Only a few branches separated us from arriving here this morning or being stuck 300 miles downriver. Yesterday, just before sundown, the ship vibrated top to bottom and the engines seemed to shriek. After ten minutes the captain explained in a calm manner, that they thought a big log had been sucked under the hull and might be stuck in the propellers. He was going to stop the vessel and have a look. Personally I didn’t “see” – so to speak – how anyone could have a look in or through this brown-yellowish, opaque Amazon brew. Within half an hour he had it all solved by maneuvering the ship, just like we bob our car when it is stuck in mud or snow: full reverse, and forward, three times and … all systems go!

Before we were to arrive in Manaus, the 2nd encounter of the waters was programmed at 7am. The Rio Negro, tumbling down from the North, joins the Amazon main river 12 miles before Manaus. The Negro has ink black water (due to lack of oxygen and special compounds) and the two liquids do not mix readily. Only after ten kilometers of flowing “decreasingly alongside each other” do they become one stream: a brown-yellowish soup, of course.

All told, I didn’t consider it as spectacular as the confluence of the Amazon with the blue Tapajos in Santarèm. The compensation for this half disappointment came as a steamraincloudburst, , until today, unseen by me. In less than ten minutes the decks were covered by 1 inch of water, and you couldn’t see the fingers of your outstretched hand. A primordial deluge it was! That didn’t impede our subsequent docking at the Manaus floating dock, on time.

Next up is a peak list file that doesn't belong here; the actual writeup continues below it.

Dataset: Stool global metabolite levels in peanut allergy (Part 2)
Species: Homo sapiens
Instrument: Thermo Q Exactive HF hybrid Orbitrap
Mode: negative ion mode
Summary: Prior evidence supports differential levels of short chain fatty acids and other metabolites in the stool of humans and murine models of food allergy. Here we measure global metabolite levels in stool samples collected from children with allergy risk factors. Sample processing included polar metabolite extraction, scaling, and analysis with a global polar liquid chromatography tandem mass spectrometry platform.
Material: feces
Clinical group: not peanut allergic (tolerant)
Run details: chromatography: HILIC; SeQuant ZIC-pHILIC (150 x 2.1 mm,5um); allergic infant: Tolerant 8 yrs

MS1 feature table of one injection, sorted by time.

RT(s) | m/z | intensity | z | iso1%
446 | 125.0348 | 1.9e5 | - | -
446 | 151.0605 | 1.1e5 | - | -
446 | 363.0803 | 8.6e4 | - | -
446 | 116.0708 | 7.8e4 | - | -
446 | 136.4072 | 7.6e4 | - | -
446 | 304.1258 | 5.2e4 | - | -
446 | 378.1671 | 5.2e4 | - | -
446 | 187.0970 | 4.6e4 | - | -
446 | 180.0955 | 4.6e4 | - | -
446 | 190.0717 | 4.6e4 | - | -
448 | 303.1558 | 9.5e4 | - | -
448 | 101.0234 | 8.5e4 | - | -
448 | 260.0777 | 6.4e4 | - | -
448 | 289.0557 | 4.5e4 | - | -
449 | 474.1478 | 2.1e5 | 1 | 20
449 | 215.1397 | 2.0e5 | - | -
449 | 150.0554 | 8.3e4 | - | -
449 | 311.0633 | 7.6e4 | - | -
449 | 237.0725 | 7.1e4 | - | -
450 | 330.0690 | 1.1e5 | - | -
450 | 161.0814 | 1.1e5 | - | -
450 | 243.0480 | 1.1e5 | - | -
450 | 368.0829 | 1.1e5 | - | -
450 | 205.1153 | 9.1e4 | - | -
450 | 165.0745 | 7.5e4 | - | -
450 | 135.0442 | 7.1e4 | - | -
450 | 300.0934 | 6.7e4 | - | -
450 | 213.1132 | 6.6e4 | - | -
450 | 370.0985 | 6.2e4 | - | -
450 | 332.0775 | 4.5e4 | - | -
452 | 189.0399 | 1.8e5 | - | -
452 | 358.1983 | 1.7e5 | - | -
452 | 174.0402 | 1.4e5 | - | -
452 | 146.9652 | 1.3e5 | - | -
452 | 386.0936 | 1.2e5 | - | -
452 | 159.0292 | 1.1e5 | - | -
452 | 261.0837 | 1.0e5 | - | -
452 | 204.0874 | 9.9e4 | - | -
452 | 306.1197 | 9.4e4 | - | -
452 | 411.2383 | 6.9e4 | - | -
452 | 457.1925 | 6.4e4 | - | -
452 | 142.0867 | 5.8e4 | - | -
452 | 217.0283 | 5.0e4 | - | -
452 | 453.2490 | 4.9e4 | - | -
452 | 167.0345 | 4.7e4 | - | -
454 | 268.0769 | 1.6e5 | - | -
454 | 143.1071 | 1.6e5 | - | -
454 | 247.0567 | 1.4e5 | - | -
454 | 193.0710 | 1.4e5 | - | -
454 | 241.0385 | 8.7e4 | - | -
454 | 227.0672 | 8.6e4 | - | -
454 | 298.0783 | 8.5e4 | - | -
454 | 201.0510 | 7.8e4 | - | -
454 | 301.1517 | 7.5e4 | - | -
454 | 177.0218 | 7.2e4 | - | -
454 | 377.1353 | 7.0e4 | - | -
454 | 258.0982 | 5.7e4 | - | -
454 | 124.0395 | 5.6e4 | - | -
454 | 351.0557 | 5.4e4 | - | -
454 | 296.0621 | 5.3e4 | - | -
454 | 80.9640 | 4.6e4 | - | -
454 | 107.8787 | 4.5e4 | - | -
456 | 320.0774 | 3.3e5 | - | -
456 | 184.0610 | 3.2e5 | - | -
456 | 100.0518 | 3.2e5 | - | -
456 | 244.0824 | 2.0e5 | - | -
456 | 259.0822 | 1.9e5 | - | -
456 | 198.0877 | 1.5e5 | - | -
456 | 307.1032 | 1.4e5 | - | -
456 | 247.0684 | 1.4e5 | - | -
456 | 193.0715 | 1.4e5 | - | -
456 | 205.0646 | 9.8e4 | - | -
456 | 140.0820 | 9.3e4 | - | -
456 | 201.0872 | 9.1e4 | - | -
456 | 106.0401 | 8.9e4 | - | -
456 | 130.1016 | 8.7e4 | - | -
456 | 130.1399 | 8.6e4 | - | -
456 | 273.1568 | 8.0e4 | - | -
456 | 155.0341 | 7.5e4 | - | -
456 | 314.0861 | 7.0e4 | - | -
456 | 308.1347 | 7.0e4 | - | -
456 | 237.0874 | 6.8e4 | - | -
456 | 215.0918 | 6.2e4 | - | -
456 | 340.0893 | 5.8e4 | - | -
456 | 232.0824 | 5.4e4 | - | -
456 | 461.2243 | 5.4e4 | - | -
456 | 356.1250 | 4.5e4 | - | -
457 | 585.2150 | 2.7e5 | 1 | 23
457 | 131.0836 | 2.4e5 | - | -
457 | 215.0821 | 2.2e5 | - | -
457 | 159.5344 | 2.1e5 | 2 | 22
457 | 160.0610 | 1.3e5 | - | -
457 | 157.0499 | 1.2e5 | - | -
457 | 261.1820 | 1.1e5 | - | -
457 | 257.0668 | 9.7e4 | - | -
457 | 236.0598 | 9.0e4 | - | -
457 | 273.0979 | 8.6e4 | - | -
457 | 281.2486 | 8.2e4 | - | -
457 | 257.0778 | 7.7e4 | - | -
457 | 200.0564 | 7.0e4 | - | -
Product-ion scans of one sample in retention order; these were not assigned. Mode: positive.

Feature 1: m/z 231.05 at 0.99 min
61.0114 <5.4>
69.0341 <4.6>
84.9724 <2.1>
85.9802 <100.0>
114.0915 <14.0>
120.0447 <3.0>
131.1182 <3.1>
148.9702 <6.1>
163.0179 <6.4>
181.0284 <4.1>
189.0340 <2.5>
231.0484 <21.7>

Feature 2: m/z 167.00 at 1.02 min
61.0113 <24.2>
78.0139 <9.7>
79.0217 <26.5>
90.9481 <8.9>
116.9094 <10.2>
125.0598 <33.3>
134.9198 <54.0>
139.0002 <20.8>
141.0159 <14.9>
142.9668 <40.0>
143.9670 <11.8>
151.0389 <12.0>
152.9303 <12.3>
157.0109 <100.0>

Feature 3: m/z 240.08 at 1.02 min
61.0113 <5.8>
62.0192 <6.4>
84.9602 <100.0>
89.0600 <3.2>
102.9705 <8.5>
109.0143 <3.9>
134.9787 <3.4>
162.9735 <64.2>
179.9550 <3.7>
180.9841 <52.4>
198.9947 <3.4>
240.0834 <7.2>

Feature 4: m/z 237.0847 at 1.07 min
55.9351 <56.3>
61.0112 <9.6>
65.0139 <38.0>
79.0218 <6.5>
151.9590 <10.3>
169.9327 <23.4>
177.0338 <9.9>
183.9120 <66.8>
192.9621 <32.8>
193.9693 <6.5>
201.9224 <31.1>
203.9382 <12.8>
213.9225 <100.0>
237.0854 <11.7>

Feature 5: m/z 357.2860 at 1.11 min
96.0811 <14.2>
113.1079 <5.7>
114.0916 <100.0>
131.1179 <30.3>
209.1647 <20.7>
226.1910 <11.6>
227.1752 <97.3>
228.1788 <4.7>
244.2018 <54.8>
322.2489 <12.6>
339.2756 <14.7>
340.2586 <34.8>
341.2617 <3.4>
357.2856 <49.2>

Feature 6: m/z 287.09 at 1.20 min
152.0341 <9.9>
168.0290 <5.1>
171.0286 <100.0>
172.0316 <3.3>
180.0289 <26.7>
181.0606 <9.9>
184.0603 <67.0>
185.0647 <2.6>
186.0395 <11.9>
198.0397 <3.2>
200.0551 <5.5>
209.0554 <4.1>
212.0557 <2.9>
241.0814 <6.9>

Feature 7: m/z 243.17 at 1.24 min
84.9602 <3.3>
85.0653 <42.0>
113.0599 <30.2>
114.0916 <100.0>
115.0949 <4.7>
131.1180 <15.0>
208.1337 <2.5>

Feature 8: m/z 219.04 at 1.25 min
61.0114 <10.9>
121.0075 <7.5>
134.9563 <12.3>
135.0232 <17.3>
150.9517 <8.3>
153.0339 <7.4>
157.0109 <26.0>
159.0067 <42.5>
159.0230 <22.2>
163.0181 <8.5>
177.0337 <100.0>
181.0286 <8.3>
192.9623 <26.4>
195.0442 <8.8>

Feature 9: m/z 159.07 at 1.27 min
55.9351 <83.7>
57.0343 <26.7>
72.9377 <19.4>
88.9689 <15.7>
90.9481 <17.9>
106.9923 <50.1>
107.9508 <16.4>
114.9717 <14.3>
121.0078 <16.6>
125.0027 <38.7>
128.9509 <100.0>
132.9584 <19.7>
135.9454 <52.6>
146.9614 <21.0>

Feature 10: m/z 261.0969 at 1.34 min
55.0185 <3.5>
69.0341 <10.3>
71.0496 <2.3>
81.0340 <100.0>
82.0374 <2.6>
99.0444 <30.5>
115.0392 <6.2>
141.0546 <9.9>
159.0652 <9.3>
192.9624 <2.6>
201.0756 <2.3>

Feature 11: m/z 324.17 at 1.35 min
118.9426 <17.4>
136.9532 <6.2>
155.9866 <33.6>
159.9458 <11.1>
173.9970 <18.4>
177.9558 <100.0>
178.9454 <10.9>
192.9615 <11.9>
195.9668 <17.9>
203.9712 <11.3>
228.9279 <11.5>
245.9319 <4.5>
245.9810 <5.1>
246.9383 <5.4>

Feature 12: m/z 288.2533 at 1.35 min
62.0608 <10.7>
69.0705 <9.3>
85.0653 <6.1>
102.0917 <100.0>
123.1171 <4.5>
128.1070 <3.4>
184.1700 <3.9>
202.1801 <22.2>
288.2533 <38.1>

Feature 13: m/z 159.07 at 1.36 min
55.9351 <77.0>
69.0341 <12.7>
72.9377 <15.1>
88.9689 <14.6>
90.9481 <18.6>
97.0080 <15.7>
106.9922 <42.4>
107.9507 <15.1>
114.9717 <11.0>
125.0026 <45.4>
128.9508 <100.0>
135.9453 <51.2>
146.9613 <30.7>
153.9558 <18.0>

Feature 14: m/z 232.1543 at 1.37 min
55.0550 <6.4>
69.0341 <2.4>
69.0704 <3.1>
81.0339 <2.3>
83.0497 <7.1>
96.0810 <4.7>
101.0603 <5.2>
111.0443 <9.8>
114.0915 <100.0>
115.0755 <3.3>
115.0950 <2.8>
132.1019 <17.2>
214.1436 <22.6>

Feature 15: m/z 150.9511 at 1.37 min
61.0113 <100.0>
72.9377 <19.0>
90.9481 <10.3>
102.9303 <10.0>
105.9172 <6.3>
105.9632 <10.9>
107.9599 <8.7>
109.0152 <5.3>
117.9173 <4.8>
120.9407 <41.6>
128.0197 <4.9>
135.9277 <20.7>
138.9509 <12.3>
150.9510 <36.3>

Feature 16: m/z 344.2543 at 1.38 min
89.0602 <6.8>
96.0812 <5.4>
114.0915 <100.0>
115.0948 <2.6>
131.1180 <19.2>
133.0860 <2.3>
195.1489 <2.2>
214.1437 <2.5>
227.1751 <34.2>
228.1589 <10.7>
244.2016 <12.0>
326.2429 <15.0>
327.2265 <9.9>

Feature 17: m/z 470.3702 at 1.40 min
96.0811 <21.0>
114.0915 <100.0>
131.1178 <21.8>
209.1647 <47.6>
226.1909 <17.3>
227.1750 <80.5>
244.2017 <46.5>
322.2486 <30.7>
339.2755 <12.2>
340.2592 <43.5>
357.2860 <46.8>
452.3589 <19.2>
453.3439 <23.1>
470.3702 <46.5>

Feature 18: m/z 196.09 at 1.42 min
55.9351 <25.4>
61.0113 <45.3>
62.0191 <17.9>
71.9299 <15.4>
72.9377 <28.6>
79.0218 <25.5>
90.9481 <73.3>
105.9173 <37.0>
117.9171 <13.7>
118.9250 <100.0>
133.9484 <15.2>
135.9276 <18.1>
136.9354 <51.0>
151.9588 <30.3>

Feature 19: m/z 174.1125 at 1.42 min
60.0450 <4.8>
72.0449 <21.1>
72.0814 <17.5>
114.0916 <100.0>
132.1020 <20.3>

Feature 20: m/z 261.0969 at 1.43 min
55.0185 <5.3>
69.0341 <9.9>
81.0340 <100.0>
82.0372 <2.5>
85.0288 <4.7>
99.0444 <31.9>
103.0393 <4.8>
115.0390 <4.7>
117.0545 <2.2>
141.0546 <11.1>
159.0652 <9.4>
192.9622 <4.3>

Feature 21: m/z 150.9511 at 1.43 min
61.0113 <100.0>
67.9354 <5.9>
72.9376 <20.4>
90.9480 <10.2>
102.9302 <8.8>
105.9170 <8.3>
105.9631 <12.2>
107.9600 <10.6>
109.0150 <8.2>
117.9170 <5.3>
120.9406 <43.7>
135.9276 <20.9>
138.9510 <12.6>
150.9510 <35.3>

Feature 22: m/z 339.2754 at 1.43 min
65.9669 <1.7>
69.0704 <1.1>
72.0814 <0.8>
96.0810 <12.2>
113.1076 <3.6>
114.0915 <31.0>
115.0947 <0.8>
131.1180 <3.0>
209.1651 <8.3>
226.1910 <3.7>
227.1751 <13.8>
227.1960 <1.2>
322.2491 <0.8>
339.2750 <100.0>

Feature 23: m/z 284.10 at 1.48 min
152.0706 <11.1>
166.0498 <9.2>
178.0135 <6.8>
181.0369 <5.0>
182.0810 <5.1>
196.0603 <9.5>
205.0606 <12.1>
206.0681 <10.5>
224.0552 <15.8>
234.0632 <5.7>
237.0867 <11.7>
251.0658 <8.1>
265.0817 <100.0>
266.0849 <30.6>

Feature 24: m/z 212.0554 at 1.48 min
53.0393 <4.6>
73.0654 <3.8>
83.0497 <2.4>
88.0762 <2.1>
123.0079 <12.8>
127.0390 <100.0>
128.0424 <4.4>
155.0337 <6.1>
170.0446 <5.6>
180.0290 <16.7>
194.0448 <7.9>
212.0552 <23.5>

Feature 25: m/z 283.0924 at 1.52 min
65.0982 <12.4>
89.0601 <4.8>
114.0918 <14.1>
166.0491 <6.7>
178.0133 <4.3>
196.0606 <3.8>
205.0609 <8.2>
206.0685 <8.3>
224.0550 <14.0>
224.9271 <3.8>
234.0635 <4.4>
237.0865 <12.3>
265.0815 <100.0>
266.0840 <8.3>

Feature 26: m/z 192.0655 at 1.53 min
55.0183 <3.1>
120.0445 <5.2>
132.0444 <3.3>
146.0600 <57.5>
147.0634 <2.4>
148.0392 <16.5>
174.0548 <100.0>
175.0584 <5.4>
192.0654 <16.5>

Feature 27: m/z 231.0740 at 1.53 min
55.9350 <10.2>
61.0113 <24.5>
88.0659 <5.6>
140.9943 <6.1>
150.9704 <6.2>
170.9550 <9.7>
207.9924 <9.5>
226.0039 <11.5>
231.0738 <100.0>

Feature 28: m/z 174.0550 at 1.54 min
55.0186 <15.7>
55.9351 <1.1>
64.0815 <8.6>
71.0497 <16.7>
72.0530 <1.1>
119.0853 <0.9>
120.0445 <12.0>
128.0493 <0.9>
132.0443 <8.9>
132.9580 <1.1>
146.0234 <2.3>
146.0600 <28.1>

I had planned a visit of the city today, partly guided and partly by myself. From all angles this is, in summary, a jungle metropolis, twice over. The city itself is an unabridged jungle while, at its outskirts, in whatever direction you choose to look, you find enormous green-walled freshwater flats that hurry, very slowly, towards the far away sea. There is no escaping the infinite expanse of this unimaginable landscape. In the city though you cannot escape the dirtiness, the disorder, the noise (sometimes disguised as samba music), and in some sections the utter poverty … The operahouse and four buildings, dating back to the late 19th century are the only bright spots.

To round it out then, a few factoids from our guide: Manaus has just under 3 million inhabitants in a city area of about 4200 square miles (11000 km²). There is NO soccer stadium anymore because they are building a new one with 40000 seats for the FIFA 2014 World Cup. Note though that the biggest stadium in Manaus rises to 130ft high and “seats” 200000 fans, as long as they stand up! That happens one day a year at Carnival, for the Samba Dancers Parade. He added that they also organize, since a few years, a Gay Parade, on the following day, which he described as “Asswednesday”. Finally, by road Manaus is only connected to Venezuela. The highway is 1400 miles long and runs due North. It takes 48 hours to reach the border and it is dotted with fifteen police checkpoints against drug and weapons trade. If you want to travel in other directions from Manaus, you may choose between planes and boats. For short: it is a big hole in the wilderness, with a few pearls that emphasize the size of the hole!

Tomorrow I escape to …. the jungle, on the Rio Negro, by boat – which, in the neck of these woods, is the beginning and the end of all things!

Prinsendam, Day 12 – Sunday Jan16th, 2011, 1800hrs

From a gaping hole in the imposing Amazon jungle